Anyway, you can’t have an Air Force One without a cargo plane or two to come with, right?

Here’s the outside of the flying presidential garage, just after takeoff. It’s a living:

The T-tail is your clue that this isn’t a regular old Boeing or Airbus jumbo. Click to expand

And this is what it looks like from the inside.

Look for photos of Obama’s visit on SFist.com – they’ll be sure to have some shots and reports posted in a timely fashion.

The U.S. Navy Wants to Give Away the Formerly Super Secret Sea Shadow Stealth Ship

Thursday, February 4th, 2010

[UPDATE: Well that's it, the Dream is Dead, as of June 2011. She'll be cut up for scrap, per the Fox News...]

[UPDATE 2012: There were no takers. just like before, so she is gone - see SFist entry here.]

Remember back in the day, back when Bay Areans could espy the straight-outta-Redwood-City $200-million Sea Shadow stealth ship bobbing about in San Francisco Bay? Check this video from down Fun Diego way over at Telstar Logistics to see this baby in action.

Say it aloud: Super-Secret Sea Shadow Stealth Ship, Super-Secret Sea Shadow Stealth Ship, Super-Secret Sea Shadow Stealth Ship!

This project was so secret that it didn’t make the Bay Area newspapers, excepting for 1999 when this boat was identified as an airplane three times by the San Francisco Examiner.*

This is what she looked like, coming out in the daytime when she was no longer so very supr sekrt:

Guess what, the U.S. Navy wants to give her away for free! The problem is that there are no takers as of yet, so the ex Sea Shadow just sits around in the mothballed Ghost Fleet of the East Bay. Check out these recent photos from Amy Heiden. Pretty boss, huh?

Now the first time the Navy tried to give away this historic boat, in 2006, they had all sorts of rules. Then they tried again in 2009 with more flexible rules.

But the problem is that you can’t just take the Shadow, you also have to take the Hughes Mining Barge (HMB-1), a floating drydock boat that was developed as part of Project Jennifer. (That was the semi-successful, top-secret effort mounted by the Central Intelligence Agency to salvage the remains of the Soviet submarine K-129 from the ocean floor.)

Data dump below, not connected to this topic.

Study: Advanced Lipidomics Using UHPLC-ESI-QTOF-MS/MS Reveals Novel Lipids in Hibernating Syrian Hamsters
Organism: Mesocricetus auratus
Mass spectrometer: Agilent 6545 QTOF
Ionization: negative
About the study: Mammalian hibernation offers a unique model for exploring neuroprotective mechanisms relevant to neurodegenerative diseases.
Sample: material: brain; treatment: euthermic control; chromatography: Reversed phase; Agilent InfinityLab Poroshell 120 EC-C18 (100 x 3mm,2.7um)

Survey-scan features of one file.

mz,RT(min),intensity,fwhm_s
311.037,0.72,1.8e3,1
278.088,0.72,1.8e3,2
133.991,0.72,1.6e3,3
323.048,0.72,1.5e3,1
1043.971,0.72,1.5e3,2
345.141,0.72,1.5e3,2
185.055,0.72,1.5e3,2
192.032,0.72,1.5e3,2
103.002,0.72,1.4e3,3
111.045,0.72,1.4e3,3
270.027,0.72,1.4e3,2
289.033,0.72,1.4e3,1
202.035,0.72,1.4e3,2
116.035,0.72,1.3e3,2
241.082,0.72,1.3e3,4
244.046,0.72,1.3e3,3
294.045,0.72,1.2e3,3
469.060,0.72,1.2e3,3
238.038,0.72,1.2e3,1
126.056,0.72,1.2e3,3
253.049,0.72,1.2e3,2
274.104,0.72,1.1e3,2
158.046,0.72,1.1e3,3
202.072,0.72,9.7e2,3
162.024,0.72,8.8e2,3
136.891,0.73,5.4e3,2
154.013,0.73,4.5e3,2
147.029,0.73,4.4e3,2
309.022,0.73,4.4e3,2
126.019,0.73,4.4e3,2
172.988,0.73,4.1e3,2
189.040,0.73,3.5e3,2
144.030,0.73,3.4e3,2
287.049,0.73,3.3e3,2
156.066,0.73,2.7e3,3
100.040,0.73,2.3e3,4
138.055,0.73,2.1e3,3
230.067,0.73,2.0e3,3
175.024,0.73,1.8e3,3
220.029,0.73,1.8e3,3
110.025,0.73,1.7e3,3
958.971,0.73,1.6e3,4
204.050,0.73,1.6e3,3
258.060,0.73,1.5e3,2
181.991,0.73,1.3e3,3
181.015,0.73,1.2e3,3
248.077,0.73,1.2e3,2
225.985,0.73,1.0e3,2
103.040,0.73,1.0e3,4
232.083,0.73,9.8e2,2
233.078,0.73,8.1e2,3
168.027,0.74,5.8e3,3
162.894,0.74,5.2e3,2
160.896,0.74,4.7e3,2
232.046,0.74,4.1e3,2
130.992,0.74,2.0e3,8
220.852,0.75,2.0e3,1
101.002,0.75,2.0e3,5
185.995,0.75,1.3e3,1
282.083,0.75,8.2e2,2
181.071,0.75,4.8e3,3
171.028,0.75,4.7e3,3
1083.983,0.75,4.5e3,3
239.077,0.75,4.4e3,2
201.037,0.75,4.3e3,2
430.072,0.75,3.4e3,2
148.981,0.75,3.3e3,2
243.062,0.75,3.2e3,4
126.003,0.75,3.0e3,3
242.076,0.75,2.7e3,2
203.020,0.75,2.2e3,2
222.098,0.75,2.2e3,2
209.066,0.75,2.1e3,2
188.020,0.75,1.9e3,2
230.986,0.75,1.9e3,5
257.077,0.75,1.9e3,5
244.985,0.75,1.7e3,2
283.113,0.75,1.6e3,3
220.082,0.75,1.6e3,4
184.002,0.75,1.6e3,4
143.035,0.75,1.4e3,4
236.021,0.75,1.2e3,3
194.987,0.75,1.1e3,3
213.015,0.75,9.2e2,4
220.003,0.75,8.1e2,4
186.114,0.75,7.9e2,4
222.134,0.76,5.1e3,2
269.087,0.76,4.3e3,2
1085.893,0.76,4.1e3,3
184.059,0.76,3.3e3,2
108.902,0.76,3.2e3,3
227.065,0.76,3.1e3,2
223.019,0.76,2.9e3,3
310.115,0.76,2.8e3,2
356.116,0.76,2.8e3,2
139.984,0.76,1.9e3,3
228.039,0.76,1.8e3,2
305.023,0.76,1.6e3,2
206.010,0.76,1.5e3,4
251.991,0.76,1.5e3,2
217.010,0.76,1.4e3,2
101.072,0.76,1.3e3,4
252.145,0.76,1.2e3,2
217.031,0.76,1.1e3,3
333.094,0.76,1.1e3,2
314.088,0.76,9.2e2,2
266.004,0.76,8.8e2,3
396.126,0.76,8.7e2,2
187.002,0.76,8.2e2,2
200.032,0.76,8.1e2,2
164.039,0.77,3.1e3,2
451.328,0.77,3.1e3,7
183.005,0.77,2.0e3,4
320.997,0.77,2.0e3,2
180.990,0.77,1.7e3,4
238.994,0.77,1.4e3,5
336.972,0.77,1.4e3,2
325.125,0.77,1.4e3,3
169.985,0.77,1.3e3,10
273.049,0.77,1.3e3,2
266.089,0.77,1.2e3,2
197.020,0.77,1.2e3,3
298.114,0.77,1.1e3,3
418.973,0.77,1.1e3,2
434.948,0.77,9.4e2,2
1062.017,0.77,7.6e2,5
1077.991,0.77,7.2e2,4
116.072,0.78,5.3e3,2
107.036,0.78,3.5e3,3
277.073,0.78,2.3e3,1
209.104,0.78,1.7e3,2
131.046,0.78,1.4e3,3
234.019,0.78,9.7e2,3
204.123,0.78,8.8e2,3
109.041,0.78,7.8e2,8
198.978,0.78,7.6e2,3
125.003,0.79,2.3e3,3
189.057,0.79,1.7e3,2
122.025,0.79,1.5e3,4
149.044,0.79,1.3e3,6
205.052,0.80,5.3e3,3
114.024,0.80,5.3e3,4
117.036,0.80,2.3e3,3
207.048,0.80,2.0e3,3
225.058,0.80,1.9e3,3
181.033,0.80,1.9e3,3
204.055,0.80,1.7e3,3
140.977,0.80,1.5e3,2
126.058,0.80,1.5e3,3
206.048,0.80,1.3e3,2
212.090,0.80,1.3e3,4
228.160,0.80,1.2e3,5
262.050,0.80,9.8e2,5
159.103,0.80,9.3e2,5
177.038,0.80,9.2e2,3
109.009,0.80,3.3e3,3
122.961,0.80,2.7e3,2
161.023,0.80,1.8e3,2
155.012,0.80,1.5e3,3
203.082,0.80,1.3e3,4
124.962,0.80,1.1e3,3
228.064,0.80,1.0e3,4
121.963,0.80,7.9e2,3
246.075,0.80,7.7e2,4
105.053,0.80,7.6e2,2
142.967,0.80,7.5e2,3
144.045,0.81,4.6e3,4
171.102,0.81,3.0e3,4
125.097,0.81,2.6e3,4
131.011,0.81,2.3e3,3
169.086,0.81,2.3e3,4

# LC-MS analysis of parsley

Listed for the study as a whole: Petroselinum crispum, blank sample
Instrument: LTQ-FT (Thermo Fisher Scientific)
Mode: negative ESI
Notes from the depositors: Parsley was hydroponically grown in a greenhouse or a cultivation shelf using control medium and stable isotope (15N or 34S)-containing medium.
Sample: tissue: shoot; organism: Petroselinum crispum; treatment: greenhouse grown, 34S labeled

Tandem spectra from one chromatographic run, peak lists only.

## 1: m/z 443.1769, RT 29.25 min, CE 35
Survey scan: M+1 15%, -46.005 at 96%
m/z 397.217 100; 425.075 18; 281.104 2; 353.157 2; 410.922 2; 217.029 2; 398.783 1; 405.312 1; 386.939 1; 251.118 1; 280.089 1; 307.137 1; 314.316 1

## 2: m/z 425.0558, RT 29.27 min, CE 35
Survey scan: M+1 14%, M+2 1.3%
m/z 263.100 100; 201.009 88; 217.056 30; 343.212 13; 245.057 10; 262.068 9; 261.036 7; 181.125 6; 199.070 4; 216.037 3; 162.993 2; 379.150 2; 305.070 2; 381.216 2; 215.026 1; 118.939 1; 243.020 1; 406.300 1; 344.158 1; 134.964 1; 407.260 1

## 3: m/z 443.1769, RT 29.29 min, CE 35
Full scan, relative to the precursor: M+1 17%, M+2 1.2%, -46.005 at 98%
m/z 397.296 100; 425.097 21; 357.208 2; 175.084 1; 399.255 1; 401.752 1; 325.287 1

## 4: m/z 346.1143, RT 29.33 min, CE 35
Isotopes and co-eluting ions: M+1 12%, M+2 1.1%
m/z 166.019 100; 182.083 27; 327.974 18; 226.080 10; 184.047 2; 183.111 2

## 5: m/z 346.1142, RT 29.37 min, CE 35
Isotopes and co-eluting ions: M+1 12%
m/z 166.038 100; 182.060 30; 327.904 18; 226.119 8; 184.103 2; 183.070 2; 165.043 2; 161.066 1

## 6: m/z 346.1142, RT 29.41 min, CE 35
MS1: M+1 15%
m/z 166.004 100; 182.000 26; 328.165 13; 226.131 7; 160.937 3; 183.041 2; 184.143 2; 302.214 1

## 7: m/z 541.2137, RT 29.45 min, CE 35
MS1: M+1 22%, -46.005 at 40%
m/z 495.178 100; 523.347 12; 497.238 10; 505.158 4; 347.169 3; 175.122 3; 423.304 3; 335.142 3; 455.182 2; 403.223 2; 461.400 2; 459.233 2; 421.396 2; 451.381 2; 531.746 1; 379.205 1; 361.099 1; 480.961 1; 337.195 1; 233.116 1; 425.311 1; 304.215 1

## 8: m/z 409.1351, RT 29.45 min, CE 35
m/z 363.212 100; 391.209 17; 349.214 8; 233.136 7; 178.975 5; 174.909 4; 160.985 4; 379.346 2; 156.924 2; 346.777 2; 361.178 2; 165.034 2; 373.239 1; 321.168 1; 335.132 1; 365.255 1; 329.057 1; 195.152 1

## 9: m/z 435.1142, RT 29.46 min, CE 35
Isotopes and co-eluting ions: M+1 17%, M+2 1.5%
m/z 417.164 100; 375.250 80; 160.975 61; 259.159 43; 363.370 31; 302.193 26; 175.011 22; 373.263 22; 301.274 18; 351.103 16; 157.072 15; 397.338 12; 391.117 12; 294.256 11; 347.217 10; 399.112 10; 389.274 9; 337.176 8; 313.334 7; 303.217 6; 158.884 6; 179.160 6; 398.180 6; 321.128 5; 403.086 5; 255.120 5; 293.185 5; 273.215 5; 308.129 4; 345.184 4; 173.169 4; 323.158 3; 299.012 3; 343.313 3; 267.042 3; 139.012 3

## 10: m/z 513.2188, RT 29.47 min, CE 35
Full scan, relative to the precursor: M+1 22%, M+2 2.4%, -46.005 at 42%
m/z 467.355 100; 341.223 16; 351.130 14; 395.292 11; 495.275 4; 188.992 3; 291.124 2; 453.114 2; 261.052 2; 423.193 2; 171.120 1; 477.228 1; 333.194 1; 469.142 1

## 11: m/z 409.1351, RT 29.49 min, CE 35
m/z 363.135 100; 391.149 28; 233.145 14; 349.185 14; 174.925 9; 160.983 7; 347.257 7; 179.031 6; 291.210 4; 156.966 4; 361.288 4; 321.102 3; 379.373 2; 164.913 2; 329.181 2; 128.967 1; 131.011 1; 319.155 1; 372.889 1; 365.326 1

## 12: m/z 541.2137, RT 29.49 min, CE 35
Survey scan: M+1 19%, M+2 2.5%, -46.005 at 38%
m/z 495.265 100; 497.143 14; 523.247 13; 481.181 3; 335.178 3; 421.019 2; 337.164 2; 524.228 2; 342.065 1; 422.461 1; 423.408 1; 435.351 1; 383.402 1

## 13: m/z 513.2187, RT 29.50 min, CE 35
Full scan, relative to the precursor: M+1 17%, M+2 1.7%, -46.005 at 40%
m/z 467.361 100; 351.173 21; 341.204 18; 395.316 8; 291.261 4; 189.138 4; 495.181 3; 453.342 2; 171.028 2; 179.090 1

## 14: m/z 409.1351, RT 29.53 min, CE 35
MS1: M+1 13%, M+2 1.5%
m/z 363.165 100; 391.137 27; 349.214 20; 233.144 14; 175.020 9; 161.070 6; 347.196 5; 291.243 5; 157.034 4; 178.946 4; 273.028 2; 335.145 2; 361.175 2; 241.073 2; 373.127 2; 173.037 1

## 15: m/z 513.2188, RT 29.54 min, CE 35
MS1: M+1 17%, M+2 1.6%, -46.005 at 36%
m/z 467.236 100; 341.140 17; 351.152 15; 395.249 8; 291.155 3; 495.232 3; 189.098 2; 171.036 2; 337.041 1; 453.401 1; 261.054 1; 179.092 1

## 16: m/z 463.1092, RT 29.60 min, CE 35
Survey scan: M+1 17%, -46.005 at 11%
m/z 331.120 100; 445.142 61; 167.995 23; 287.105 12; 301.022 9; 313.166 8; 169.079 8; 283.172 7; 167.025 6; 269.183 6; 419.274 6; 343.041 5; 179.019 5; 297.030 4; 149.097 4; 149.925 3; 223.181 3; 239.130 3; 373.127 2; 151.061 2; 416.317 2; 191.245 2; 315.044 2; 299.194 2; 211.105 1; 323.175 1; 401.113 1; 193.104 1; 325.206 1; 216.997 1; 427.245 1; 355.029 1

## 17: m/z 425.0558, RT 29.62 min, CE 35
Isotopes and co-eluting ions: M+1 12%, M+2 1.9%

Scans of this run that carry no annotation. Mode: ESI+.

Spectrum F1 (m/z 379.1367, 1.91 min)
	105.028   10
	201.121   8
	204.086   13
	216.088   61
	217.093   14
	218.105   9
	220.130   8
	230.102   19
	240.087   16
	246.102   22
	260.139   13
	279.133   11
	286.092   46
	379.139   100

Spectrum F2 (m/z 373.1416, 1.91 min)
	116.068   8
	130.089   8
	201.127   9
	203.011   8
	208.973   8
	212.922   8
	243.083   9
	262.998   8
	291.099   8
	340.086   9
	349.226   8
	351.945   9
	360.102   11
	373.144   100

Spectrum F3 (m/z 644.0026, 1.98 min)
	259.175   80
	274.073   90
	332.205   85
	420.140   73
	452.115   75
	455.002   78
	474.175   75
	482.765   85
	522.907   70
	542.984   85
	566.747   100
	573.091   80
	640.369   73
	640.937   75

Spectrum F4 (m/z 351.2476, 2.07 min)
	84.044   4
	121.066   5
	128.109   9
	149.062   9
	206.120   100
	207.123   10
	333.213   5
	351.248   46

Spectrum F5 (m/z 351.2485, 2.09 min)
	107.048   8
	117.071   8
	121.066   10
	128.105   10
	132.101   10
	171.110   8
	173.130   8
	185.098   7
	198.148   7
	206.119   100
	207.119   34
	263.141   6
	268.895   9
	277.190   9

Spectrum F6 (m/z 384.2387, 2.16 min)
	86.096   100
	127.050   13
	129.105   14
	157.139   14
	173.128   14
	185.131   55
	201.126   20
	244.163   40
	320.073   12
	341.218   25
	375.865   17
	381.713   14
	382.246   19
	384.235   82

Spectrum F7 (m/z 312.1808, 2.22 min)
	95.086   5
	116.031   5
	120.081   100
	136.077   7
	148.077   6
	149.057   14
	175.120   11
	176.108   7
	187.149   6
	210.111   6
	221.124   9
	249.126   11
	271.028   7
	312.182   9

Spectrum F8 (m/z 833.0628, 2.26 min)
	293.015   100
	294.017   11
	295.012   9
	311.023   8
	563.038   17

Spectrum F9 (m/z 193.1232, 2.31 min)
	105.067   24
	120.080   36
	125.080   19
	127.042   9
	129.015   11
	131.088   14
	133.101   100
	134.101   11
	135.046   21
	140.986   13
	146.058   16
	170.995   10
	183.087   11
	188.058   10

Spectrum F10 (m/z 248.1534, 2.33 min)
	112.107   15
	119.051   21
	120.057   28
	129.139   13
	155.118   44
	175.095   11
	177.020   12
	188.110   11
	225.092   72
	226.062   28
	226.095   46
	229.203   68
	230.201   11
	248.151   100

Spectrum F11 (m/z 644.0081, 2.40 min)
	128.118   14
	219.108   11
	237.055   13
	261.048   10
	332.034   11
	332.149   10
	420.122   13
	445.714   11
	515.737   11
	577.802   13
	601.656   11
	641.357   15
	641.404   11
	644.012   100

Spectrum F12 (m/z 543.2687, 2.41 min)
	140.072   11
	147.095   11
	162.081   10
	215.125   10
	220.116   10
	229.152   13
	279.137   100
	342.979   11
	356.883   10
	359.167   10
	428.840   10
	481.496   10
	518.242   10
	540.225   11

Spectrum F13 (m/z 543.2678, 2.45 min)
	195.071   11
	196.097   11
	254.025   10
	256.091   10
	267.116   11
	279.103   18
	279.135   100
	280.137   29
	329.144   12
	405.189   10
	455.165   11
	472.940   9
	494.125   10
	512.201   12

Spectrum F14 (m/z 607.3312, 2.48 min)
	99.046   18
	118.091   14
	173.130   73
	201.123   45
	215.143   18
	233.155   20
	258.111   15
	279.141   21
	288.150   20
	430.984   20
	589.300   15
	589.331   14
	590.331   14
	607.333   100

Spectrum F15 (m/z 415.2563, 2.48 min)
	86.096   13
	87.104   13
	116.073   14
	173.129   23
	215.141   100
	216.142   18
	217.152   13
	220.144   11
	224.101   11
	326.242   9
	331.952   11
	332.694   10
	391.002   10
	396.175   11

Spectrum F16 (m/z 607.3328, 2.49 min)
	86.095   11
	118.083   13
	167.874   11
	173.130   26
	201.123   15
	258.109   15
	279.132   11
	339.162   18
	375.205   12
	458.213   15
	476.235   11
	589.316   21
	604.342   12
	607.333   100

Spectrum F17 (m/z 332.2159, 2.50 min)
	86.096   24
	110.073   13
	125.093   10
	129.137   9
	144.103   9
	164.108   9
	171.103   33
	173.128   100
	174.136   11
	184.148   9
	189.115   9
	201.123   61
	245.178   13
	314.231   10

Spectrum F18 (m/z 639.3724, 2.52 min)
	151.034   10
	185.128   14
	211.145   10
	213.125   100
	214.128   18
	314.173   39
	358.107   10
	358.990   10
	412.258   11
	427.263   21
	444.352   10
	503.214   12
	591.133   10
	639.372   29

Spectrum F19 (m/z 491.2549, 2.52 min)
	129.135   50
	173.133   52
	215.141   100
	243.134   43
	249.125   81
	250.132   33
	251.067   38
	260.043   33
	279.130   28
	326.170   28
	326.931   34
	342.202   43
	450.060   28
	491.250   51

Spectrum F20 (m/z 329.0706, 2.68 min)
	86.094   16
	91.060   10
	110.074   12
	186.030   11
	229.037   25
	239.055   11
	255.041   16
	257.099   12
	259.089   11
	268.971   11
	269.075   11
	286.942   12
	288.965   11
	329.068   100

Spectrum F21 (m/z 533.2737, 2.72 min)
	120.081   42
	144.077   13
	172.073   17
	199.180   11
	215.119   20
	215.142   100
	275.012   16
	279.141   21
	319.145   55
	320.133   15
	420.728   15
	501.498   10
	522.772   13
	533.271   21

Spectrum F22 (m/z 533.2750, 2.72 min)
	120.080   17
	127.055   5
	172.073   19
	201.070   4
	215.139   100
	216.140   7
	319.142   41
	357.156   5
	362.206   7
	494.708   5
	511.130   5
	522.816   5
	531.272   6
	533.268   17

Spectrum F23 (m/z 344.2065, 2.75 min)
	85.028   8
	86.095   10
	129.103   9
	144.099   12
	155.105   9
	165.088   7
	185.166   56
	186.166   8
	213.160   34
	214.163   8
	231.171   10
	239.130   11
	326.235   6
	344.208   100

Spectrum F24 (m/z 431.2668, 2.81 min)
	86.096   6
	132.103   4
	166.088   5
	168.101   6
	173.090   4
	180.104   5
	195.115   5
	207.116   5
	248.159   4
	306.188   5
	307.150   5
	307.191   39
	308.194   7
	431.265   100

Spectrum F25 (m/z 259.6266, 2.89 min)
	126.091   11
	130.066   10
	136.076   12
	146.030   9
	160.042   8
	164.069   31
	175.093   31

Here’s a shot of  them together, ignore the two conventional warships in the background:

But wait, there’s more. Here’s how the Sea Shadow is laid out on the inside:

The bridge of Grant Imahara’s future evil lair. (Boy, talk about a glass cockpit, huh?)

And here’s how she looks from the outside:

You want. Why don’t you start up a 501(c)(3) nonprofit and take these things off of the Navy’s hands? Otherwise an important piece of Bay Area military history (and film history what with it inspiring the bad guys’ floating lair in Tomorrow Never Dies) is a gonna get scrapped.

Here’s what came next, after the Shadow got mothballed – it’s the all-aluminum Sea Fighter, as seen back in 2006:

via Telstar Logistics

The point being is that the aging Sea Shadow is the ur-ship, the JetFire of the stealth boat world. Won’t you save her?

O.K., first things first. Check out the owner’s manuals and start writing your business plan. (And, oh yes, while you’re at it, scrape up some cash. Lots and lots and lots o’ cash.)

Happy sailing!

The Navy’s announcement, after the jump.

*From 1999: “The combined Navy-Marine exercise included overflights of the Bay Area by the Sea Shadow, the Navy equivalent of the stealth bomber.” No, this thing can’t fly, it just floats. Veteran SF Chronicle writer Henry K. Lee got that right but others did not. Nevertheless, SFGate.com, San Francisco’s online newspaper, remains an invaluable resource.

(more…)